Eureka’s Bay to Zoo Trail Project goes from concept to reality

After being an idea for nearly two decades, the Bay to Zoo Trail is going from concept to reality.

“We’re at a really exciting time right now, at a juncture that should be celebrated. I mean, $9 million in funding to get the project through construction is huge,” City of Eureka’s Director of Public Works Brian Gelving said at the City Council meeting.

Initially planned in 2000, the trail has been a long time coming. Approval for consulting on the project happened on February 6.

The council approved engineering, architectural, and construction services company GHD to oversee the next phase of the project.

The Bay to Zoo trail would start at the Eureka Waterfront trail, extending down to Myrtle to McFarlan Avenues.

The city would likely build a new roundabout at that spot.

“This creates an opportunity to shorten crossing distance, to slow traffic, to really make trail users stand out, and to make trail users visually aware of vehicles. That’s a major improvement on Myrtle,” City Engineer Jesse Wilor said at the council meeting.

The main reason for the trail is to make more pathways for pedestrian travel, either on foot or cycling.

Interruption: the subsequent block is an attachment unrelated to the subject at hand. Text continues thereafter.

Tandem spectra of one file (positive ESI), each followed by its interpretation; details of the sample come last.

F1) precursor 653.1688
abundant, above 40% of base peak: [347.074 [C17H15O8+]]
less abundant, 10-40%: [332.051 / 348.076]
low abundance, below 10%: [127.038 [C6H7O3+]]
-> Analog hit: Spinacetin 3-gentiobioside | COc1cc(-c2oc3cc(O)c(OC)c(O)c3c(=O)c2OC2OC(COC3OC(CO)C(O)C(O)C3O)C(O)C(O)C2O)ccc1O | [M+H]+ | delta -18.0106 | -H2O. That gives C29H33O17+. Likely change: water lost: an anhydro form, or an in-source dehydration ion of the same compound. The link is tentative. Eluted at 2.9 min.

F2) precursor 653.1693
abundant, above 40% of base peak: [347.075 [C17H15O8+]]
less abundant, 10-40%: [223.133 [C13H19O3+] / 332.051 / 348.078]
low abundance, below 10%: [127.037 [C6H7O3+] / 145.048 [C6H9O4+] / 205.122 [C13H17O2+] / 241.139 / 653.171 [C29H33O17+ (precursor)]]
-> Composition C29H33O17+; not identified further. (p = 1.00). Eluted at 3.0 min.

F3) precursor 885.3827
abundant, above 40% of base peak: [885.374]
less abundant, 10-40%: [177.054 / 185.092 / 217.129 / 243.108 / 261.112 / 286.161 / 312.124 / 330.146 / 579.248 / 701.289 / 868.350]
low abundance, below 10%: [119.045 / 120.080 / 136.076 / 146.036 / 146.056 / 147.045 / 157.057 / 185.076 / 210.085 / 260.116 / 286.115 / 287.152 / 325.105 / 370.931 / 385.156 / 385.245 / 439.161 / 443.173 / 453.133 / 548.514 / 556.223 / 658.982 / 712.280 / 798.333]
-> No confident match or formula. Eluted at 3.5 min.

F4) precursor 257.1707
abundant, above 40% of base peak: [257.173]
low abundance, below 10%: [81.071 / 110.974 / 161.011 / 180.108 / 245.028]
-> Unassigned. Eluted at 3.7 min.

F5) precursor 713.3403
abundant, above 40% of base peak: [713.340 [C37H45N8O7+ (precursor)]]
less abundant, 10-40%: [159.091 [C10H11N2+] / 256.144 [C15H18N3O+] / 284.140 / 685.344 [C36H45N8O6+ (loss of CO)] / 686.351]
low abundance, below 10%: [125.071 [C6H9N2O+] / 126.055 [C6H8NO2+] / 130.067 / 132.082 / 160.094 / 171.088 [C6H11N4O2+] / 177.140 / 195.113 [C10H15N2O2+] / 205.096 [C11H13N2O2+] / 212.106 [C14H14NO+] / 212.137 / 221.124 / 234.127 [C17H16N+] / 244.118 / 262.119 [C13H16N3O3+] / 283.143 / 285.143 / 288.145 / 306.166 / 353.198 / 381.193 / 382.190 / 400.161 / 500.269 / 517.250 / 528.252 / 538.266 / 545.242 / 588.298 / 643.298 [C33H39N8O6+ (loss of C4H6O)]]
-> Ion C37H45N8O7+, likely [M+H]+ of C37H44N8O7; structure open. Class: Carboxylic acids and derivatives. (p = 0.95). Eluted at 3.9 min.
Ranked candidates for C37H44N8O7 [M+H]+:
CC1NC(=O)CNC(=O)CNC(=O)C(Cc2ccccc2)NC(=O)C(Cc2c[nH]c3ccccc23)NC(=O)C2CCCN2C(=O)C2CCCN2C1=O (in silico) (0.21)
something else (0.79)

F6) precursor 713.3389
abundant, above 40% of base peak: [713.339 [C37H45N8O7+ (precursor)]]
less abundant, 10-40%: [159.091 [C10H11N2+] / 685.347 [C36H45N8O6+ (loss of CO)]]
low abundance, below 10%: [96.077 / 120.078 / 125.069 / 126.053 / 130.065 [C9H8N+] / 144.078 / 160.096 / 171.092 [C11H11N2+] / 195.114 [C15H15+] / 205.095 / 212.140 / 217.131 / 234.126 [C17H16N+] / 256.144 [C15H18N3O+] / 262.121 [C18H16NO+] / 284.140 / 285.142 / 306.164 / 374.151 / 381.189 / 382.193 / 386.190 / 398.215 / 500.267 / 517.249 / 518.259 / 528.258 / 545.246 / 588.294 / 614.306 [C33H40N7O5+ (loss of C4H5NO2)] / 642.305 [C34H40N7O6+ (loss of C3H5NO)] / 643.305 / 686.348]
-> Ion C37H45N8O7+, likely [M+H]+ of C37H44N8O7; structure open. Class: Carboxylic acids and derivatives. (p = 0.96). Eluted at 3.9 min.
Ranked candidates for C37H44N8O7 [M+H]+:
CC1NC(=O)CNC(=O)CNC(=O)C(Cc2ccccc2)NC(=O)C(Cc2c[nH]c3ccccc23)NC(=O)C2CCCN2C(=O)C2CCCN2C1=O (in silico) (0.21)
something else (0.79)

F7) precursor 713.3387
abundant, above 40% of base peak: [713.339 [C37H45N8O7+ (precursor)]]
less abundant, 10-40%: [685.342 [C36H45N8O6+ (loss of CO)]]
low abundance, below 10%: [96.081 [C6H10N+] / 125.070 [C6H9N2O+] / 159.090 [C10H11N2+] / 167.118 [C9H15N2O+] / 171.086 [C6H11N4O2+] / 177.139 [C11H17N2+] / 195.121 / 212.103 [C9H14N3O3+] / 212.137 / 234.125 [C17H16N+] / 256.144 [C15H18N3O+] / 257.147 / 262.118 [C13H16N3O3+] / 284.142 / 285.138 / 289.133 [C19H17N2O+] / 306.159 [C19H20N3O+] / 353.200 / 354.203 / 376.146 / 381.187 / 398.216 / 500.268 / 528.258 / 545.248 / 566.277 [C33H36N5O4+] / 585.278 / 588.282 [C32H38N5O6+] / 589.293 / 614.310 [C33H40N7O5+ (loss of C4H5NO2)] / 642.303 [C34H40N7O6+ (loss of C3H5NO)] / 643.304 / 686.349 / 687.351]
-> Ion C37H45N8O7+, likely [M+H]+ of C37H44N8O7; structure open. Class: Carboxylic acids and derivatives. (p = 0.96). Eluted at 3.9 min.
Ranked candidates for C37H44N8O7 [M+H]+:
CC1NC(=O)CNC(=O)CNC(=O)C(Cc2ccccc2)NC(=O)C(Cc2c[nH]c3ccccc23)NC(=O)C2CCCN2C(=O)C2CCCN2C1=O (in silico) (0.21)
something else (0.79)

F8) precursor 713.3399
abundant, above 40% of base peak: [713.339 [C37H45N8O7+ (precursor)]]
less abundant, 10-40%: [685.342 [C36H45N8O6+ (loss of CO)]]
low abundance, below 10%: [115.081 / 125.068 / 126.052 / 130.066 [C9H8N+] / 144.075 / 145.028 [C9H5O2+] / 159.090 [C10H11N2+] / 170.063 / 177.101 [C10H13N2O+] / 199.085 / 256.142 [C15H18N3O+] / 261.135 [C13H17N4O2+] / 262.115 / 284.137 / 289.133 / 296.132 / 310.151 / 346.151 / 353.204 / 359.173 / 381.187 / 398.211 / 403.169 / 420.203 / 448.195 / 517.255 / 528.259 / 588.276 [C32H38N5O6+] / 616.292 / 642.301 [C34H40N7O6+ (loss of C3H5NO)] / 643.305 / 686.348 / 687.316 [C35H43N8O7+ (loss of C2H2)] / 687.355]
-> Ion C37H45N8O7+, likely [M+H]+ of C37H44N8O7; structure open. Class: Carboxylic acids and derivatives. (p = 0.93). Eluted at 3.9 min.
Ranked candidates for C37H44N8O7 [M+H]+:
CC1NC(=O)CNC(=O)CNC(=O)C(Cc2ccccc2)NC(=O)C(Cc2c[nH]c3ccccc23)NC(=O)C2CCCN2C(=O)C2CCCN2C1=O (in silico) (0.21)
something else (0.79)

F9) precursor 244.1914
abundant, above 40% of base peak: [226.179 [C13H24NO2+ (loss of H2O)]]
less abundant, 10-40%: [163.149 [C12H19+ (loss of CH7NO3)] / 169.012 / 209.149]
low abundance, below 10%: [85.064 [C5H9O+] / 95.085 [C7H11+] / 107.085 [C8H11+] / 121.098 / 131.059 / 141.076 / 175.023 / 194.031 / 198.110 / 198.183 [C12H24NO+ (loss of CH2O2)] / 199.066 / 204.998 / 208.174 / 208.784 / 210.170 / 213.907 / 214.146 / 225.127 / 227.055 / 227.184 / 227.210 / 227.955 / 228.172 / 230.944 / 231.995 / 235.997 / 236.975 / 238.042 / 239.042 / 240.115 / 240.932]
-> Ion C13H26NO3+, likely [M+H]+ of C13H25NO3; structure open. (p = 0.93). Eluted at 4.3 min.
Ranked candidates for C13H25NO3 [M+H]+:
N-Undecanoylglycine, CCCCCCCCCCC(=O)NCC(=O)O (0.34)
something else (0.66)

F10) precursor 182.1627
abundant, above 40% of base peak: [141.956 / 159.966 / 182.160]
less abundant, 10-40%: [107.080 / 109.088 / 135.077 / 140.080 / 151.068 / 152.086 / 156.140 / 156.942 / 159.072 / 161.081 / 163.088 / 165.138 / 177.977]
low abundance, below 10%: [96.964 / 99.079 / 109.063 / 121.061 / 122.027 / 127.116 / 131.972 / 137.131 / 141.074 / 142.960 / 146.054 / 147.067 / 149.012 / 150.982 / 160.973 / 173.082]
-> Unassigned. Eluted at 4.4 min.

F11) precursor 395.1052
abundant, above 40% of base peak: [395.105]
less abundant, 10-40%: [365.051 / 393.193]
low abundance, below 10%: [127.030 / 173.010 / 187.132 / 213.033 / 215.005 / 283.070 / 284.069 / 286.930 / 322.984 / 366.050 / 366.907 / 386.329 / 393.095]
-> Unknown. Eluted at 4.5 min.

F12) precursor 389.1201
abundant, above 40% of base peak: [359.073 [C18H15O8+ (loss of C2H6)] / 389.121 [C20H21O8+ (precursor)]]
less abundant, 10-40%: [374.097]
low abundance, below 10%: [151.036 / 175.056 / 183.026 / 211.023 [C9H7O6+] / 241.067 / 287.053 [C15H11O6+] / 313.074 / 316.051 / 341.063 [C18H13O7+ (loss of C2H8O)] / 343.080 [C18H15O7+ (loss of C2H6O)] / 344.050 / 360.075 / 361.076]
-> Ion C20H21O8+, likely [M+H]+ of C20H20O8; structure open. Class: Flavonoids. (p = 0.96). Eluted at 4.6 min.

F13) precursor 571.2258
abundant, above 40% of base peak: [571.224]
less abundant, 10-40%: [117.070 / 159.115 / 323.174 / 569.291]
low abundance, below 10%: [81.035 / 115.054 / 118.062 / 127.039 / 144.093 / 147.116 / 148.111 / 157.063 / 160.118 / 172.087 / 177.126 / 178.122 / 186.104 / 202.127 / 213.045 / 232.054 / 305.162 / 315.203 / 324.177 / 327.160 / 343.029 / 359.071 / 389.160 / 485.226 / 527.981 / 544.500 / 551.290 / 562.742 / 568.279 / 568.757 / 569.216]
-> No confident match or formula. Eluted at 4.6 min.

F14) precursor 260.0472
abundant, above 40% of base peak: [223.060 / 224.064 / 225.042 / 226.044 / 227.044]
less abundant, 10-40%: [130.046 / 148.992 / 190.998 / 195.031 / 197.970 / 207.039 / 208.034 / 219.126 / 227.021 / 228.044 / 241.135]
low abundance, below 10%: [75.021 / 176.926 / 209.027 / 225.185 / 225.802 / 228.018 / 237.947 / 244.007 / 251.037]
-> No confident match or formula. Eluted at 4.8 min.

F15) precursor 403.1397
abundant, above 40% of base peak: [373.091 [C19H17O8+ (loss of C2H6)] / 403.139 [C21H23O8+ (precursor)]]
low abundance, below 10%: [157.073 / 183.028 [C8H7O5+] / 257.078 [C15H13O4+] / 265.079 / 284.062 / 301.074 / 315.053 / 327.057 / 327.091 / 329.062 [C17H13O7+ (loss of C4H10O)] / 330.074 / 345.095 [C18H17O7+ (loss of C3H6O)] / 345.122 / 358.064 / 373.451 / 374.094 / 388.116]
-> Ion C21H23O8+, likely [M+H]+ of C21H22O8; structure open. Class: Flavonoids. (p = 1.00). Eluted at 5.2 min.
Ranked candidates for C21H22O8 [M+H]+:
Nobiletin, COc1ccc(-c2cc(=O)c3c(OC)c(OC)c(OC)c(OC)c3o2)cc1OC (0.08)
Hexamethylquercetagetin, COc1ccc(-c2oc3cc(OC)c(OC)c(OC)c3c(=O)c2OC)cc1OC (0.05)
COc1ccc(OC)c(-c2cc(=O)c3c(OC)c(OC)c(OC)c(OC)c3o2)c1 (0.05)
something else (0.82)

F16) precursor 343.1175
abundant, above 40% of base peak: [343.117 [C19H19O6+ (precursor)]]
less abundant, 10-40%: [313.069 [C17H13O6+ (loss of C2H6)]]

Connections would include not only the zoo, but Sequoia Park, surrounding schools, St. Joseph Hospital, and Open Door clinics.

In its concept phase, the first part of the trail will lead from Open Door on Tydd Street to Mrytle and McFarlan Avenues.

From there, it will extend past Zane Middle School and onto Buhne, passing the hospital and onto Harris and Washington Streets.

Some residents see this project as an exciting opportunity.

“I have two boys; they’re 10 and 12 and they love their independence and they love their bikes,” said one local Eureka mother. “This project is really exciting because they would love to be able to ride to Old Town, but I don’t let them because Broadway is too dangerous so that’s a no-go. I’m really excited and hope the city can approve it.”

Others were a bit skeptical about the project as landowners.

“I would hate to see this trail lose its momentum because the landowners feel like they’re bullied by the city to accept this trail no matter what because I feel the outreach has been grossly inadequate,” said one Eureka landowner.

The project is moving into the next phase, focusing on the environmental impacts and right-of-way design.

Once that phase is completed, the project will begin construction in 2026.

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